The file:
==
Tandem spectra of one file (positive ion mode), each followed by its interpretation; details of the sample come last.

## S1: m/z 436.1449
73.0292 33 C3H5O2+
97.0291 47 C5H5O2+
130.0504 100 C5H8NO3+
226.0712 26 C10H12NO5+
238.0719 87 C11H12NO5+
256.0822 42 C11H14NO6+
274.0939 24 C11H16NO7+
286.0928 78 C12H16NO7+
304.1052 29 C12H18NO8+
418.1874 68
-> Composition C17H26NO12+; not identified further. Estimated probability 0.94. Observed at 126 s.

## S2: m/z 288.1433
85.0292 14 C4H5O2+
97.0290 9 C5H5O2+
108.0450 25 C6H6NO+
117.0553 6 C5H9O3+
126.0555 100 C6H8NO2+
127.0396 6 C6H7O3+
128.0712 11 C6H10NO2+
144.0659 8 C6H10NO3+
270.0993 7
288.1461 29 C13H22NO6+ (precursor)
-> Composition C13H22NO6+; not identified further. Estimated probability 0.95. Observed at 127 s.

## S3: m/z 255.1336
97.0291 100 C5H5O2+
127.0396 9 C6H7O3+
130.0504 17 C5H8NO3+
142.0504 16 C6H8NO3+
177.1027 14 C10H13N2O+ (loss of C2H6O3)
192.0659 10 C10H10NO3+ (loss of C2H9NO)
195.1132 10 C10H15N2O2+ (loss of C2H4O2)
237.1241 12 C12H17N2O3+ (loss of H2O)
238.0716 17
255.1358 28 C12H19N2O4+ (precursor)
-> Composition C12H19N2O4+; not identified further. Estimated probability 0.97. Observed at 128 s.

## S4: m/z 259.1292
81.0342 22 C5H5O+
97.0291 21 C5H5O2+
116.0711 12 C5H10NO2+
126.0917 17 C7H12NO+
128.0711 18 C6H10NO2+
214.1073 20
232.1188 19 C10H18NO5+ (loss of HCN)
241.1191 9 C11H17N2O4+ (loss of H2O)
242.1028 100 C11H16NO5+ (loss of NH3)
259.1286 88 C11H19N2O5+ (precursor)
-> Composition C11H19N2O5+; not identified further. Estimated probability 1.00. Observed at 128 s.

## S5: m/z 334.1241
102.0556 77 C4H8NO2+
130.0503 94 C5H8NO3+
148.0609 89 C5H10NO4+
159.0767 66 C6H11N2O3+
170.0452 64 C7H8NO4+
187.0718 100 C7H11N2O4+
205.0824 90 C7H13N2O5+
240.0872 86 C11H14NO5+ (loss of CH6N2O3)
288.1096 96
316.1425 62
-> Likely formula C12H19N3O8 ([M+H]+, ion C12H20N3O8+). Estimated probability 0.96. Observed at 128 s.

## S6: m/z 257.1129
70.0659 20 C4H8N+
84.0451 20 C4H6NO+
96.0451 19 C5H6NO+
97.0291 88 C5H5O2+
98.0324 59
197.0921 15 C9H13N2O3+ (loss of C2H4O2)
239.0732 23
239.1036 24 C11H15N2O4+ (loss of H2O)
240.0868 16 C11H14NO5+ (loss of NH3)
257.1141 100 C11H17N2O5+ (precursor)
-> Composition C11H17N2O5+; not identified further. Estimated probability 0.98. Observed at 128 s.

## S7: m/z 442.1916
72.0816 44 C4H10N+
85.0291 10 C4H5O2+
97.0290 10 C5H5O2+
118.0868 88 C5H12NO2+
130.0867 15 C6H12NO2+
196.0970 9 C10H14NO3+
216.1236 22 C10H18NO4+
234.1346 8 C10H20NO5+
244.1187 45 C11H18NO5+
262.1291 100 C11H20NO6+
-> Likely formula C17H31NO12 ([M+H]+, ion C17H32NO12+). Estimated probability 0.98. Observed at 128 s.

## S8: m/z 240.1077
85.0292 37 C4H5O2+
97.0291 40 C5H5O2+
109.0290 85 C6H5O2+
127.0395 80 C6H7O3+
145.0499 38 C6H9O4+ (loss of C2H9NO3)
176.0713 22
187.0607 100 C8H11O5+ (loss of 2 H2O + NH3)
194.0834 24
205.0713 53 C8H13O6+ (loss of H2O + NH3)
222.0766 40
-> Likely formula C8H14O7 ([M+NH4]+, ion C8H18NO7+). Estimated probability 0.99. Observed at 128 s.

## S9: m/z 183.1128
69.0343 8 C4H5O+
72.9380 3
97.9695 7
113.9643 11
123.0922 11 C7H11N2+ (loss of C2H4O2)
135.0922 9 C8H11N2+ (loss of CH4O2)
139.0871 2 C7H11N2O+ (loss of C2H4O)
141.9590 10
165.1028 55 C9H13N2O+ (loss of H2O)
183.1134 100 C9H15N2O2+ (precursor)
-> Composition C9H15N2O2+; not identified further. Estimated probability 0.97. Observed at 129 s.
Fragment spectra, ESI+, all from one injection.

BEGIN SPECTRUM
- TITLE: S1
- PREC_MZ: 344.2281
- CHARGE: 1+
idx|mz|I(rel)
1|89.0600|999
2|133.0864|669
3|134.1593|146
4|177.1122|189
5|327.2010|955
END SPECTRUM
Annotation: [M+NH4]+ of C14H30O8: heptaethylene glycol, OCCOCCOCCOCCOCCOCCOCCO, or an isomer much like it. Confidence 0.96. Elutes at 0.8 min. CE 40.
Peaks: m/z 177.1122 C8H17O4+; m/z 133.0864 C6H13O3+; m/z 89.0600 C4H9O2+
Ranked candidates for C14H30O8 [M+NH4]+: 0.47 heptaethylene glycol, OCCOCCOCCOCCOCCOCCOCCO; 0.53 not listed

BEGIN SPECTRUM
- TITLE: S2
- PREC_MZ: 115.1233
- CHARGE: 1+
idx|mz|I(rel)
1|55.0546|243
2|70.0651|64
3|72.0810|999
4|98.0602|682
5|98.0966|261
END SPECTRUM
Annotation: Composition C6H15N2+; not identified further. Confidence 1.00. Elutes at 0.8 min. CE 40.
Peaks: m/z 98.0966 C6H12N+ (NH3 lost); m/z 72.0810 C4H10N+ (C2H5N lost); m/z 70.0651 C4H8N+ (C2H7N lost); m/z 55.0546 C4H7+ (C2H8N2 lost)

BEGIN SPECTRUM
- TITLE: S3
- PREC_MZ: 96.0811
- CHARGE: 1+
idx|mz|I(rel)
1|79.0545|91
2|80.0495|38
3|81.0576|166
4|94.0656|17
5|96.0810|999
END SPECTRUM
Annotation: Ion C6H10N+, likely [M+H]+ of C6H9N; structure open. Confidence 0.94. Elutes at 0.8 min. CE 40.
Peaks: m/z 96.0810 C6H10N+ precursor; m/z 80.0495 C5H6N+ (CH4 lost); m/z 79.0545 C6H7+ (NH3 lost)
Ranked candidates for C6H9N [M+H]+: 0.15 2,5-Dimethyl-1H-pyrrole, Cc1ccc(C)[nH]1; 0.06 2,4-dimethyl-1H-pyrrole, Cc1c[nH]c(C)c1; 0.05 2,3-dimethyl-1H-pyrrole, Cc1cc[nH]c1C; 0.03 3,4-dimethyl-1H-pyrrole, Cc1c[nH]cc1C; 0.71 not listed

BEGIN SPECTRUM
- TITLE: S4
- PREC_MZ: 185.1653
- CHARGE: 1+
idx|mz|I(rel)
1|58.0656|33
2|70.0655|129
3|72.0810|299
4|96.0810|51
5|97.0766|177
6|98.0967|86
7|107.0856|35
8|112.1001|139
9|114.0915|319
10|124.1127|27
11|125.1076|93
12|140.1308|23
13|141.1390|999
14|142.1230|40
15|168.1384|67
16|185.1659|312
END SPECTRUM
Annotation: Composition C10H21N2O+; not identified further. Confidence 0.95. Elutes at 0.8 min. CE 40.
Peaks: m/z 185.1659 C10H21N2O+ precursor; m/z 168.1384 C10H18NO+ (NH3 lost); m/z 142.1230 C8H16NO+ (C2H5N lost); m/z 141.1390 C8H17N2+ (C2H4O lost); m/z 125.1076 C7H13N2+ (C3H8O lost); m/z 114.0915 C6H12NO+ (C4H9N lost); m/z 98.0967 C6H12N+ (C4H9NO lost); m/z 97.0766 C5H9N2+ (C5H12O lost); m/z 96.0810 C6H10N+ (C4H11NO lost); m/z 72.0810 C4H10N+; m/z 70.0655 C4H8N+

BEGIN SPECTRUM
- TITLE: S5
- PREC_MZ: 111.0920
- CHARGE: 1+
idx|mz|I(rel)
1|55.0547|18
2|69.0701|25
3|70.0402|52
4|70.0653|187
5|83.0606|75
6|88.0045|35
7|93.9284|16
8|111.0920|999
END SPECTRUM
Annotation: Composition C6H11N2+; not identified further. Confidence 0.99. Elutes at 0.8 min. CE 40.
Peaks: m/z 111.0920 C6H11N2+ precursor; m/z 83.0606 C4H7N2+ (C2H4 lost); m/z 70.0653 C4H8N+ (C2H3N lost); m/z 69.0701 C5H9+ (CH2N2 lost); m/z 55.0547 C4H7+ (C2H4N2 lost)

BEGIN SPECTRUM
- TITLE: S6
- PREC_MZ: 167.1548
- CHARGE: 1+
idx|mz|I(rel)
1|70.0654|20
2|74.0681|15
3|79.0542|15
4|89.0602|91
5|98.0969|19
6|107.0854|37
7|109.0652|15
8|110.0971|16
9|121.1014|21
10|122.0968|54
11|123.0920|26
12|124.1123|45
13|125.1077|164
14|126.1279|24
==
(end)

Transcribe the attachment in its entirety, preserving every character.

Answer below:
Tandem spectra of one file (positive ion mode), each followed by its interpretation; details of the sample come last.

## S1: m/z 436.1449
73.0292 33 C3H5O2+
97.0291 47 C5H5O2+
130.0504 100 C5H8NO3+
226.0712 26 C10H12NO5+
238.0719 87 C11H12NO5+
256.0822 42 C11H14NO6+
274.0939 24 C11H16NO7+
286.0928 78 C12H16NO7+
304.1052 29 C12H18NO8+
418.1874 68
-> Composition C17H26NO12+; not identified further. Estimated probability 0.94. Observed at 126 s.

## S2: m/z 288.1433
85.0292 14 C4H5O2+
97.0290 9 C5H5O2+
108.0450 25 C6H6NO+
117.0553 6 C5H9O3+
126.0555 100 C6H8NO2+
127.0396 6 C6H7O3+
128.0712 11 C6H10NO2+
144.0659 8 C6H10NO3+
270.0993 7
288.1461 29 C13H22NO6+ (precursor)
-> Composition C13H22NO6+; not identified further. Estimated probability 0.95. Observed at 127 s.

## S3: m/z 255.1336
97.0291 100 C5H5O2+
127.0396 9 C6H7O3+
130.0504 17 C5H8NO3+
142.0504 16 C6H8NO3+
177.1027 14 C10H13N2O+ (loss of C2H6O3)
192.0659 10 C10H10NO3+ (loss of C2H9NO)
195.1132 10 C10H15N2O2+ (loss of C2H4O2)
237.1241 12 C12H17N2O3+ (loss of H2O)
238.0716 17
255.1358 28 C12H19N2O4+ (precursor)
-> Composition C12H19N2O4+; not identified further. Estimated probability 0.97. Observed at 128 s.

## S4: m/z 259.1292
81.0342 22 C5H5O+
97.0291 21 C5H5O2+
116.0711 12 C5H10NO2+
126.0917 17 C7H12NO+
128.0711 18 C6H10NO2+
214.1073 20
232.1188 19 C10H18NO5+ (loss of HCN)
241.1191 9 C11H17N2O4+ (loss of H2O)
242.1028 100 C11H16NO5+ (loss of NH3)
259.1286 88 C11H19N2O5+ (precursor)
-> Composition C11H19N2O5+; not identified further. Estimated probability 1.00. Observed at 128 s.

## S5: m/z 334.1241
102.0556 77 C4H8NO2+
130.0503 94 C5H8NO3+
148.0609 89 C5H10NO4+
159.0767 66 C6H11N2O3+
170.0452 64 C7H8NO4+
187.0718 100 C7H11N2O4+
205.0824 90 C7H13N2O5+
240.0872 86 C11H14NO5+ (loss of CH6N2O3)
288.1096 96
316.1425 62
-> Likely formula C12H19N3O8 ([M+H]+, ion C12H20N3O8+). Estimated probability 0.96. Observed at 128 s.

## S6: m/z 257.1129
70.0659 20 C4H8N+
84.0451 20 C4H6NO+
96.0451 19 C5H6NO+
97.0291 88 C5H5O2+
98.0324 59
197.0921 15 C9H13N2O3+ (loss of C2H4O2)
239.0732 23
239.1036 24 C11H15N2O4+ (loss of H2O)
240.0868 16 C11H14NO5+ (loss of NH3)
257.1141 100 C11H17N2O5+ (precursor)
-> Composition C11H17N2O5+; not identified further. Estimated probability 0.98. Observed at 128 s.

## S7: m/z 442.1916
72.0816 44 C4H10N+
85.0291 10 C4H5O2+
97.0290 10 C5H5O2+
118.0868 88 C5H12NO2+
130.0867 15 C6H12NO2+
196.0970 9 C10H14NO3+
216.1236 22 C10H18NO4+
234.1346 8 C10H20NO5+
244.1187 45 C11H18NO5+
262.1291 100 C11H20NO6+
-> Likely formula C17H31NO12 ([M+H]+, ion C17H32NO12+). Estimated probability 0.98. Observed at 128 s.

## S8: m/z 240.1077
85.0292 37 C4H5O2+
97.0291 40 C5H5O2+
109.0290 85 C6H5O2+
127.0395 80 C6H7O3+
145.0499 38 C6H9O4+ (loss of C2H9NO3)
176.0713 22
187.0607 100 C8H11O5+ (loss of 2 H2O + NH3)
194.0834 24
205.0713 53 C8H13O6+ (loss of H2O + NH3)
222.0766 40
-> Likely formula C8H14O7 ([M+NH4]+, ion C8H18NO7+). Estimated probability 0.99. Observed at 128 s.

## S9: m/z 183.1128
69.0343 8 C4H5O+
72.9380 3
97.9695 7
113.9643 11
123.0922 11 C7H11N2+ (loss of C2H4O2)
135.0922 9 C8H11N2+ (loss of CH4O2)
139.0871 2 C7H11N2O+ (loss of C2H4O)
141.9590 10
165.1028 55 C9H13N2O+ (loss of H2O)
183.1134 100 C9H15N2O2+ (precursor)
-> Composition C9H15N2O2+; not identified further. Estimated probability 0.97. Observed at 129 s.
Fragment spectra, ESI+, all from one injection.

BEGIN SPECTRUM
- TITLE: S1
- PREC_MZ: 344.2281
- CHARGE: 1+
idx|mz|I(rel)
1|89.0600|999
2|133.0864|669
3|134.1593|146
4|177.1122|189
5|327.2010|955
END SPECTRUM
Annotation: [M+NH4]+ of C14H30O8: heptaethylene glycol, OCCOCCOCCOCCOCCOCCOCCO, or an isomer much like it. Confidence 0.96. Elutes at 0.8 min. CE 40.
Peaks: m/z 177.1122 C8H17O4+; m/z 133.0864 C6H13O3+; m/z 89.0600 C4H9O2+
Ranked candidates for C14H30O8 [M+NH4]+: 0.47 heptaethylene glycol, OCCOCCOCCOCCOCCOCCOCCO; 0.53 not listed

BEGIN SPECTRUM
- TITLE: S2
- PREC_MZ: 115.1233
- CHARGE: 1+
idx|mz|I(rel)
1|55.0546|243
2|70.0651|64
3|72.0810|999
4|98.0602|682
5|98.0966|261
END SPECTRUM
Annotation: Composition C6H15N2+; not identified further. Confidence 1.00. Elutes at 0.8 min. CE 40.
Peaks: m/z 98.0966 C6H12N+ (NH3 lost); m/z 72.0810 C4H10N+ (C2H5N lost); m/z 70.0651 C4H8N+ (C2H7N lost); m/z 55.0546 C4H7+ (C2H8N2 lost)

BEGIN SPECTRUM
- TITLE: S3
- PREC_MZ: 96.0811
- CHARGE: 1+
idx|mz|I(rel)
1|79.0545|91
2|80.0495|38
3|81.0576|166
4|94.0656|17
5|96.0810|999
END SPECTRUM
Annotation: Ion C6H10N+, likely [M+H]+ of C6H9N; structure open. Confidence 0.94. Elutes at 0.8 min. CE 40.
Peaks: m/z 96.0810 C6H10N+ precursor; m/z 80.0495 C5H6N+ (CH4 lost); m/z 79.0545 C6H7+ (NH3 lost)
Ranked candidates for C6H9N [M+H]+: 0.15 2,5-Dimethyl-1H-pyrrole, Cc1ccc(C)[nH]1; 0.06 2,4-dimethyl-1H-pyrrole, Cc1c[nH]c(C)c1; 0.05 2,3-dimethyl-1H-pyrrole, Cc1cc[nH]c1C; 0.03 3,4-dimethyl-1H-pyrrole, Cc1c[nH]cc1C; 0.71 not listed

BEGIN SPECTRUM
- TITLE: S4
- PREC_MZ: 185.1653
- CHARGE: 1+
idx|mz|I(rel)
1|58.0656|33
2|70.0655|129
3|72.0810|299
4|96.0810|51
5|97.0766|177
6|98.0967|86
7|107.0856|35
8|112.1001|139
9|114.0915|319
10|124.1127|27
11|125.1076|93
12|140.1308|23
13|141.1390|999
14|142.1230|40
15|168.1384|67
16|185.1659|312
END SPECTRUM
Annotation: Composition C10H21N2O+; not identified further. Confidence 0.95. Elutes at 0.8 min. CE 40.
Peaks: m/z 185.1659 C10H21N2O+ precursor; m/z 168.1384 C10H18NO+ (NH3 lost); m/z 142.1230 C8H16NO+ (C2H5N lost); m/z 141.1390 C8H17N2+ (C2H4O lost); m/z 125.1076 C7H13N2+ (C3H8O lost); m/z 114.0915 C6H12NO+ (C4H9N lost); m/z 98.0967 C6H12N+ (C4H9NO lost); m/z 97.0766 C5H9N2+ (C5H12O lost); m/z 96.0810 C6H10N+ (C4H11NO lost); m/z 72.0810 C4H10N+; m/z 70.0655 C4H8N+

BEGIN SPECTRUM
- TITLE: S5
- PREC_MZ: 111.0920
- CHARGE: 1+
idx|mz|I(rel)
1|55.0547|18
2|69.0701|25
3|70.0402|52
4|70.0653|187
5|83.0606|75
6|88.0045|35
7|93.9284|16
8|111.0920|999
END SPECTRUM
Annotation: Composition C6H11N2+; not identified further. Confidence 0.99. Elutes at 0.8 min. CE 40.
Peaks: m/z 111.0920 C6H11N2+ precursor; m/z 83.0606 C4H7N2+ (C2H4 lost); m/z 70.0653 C4H8N+ (C2H3N lost); m/z 69.0701 C5H9+ (CH2N2 lost); m/z 55.0547 C4H7+ (C2H4N2 lost)

BEGIN SPECTRUM
- TITLE: S6
- PREC_MZ: 167.1548
- CHARGE: 1+
idx|mz|I(rel)
1|70.0654|20
2|74.0681|15
3|79.0542|15
4|89.0602|91
5|98.0969|19
6|107.0854|37
7|109.0652|15
8|110.0971|16
9|121.1014|21
10|122.0968|54
11|123.0920|26
12|124.1123|45
13|125.1077|164
14|126.1279|24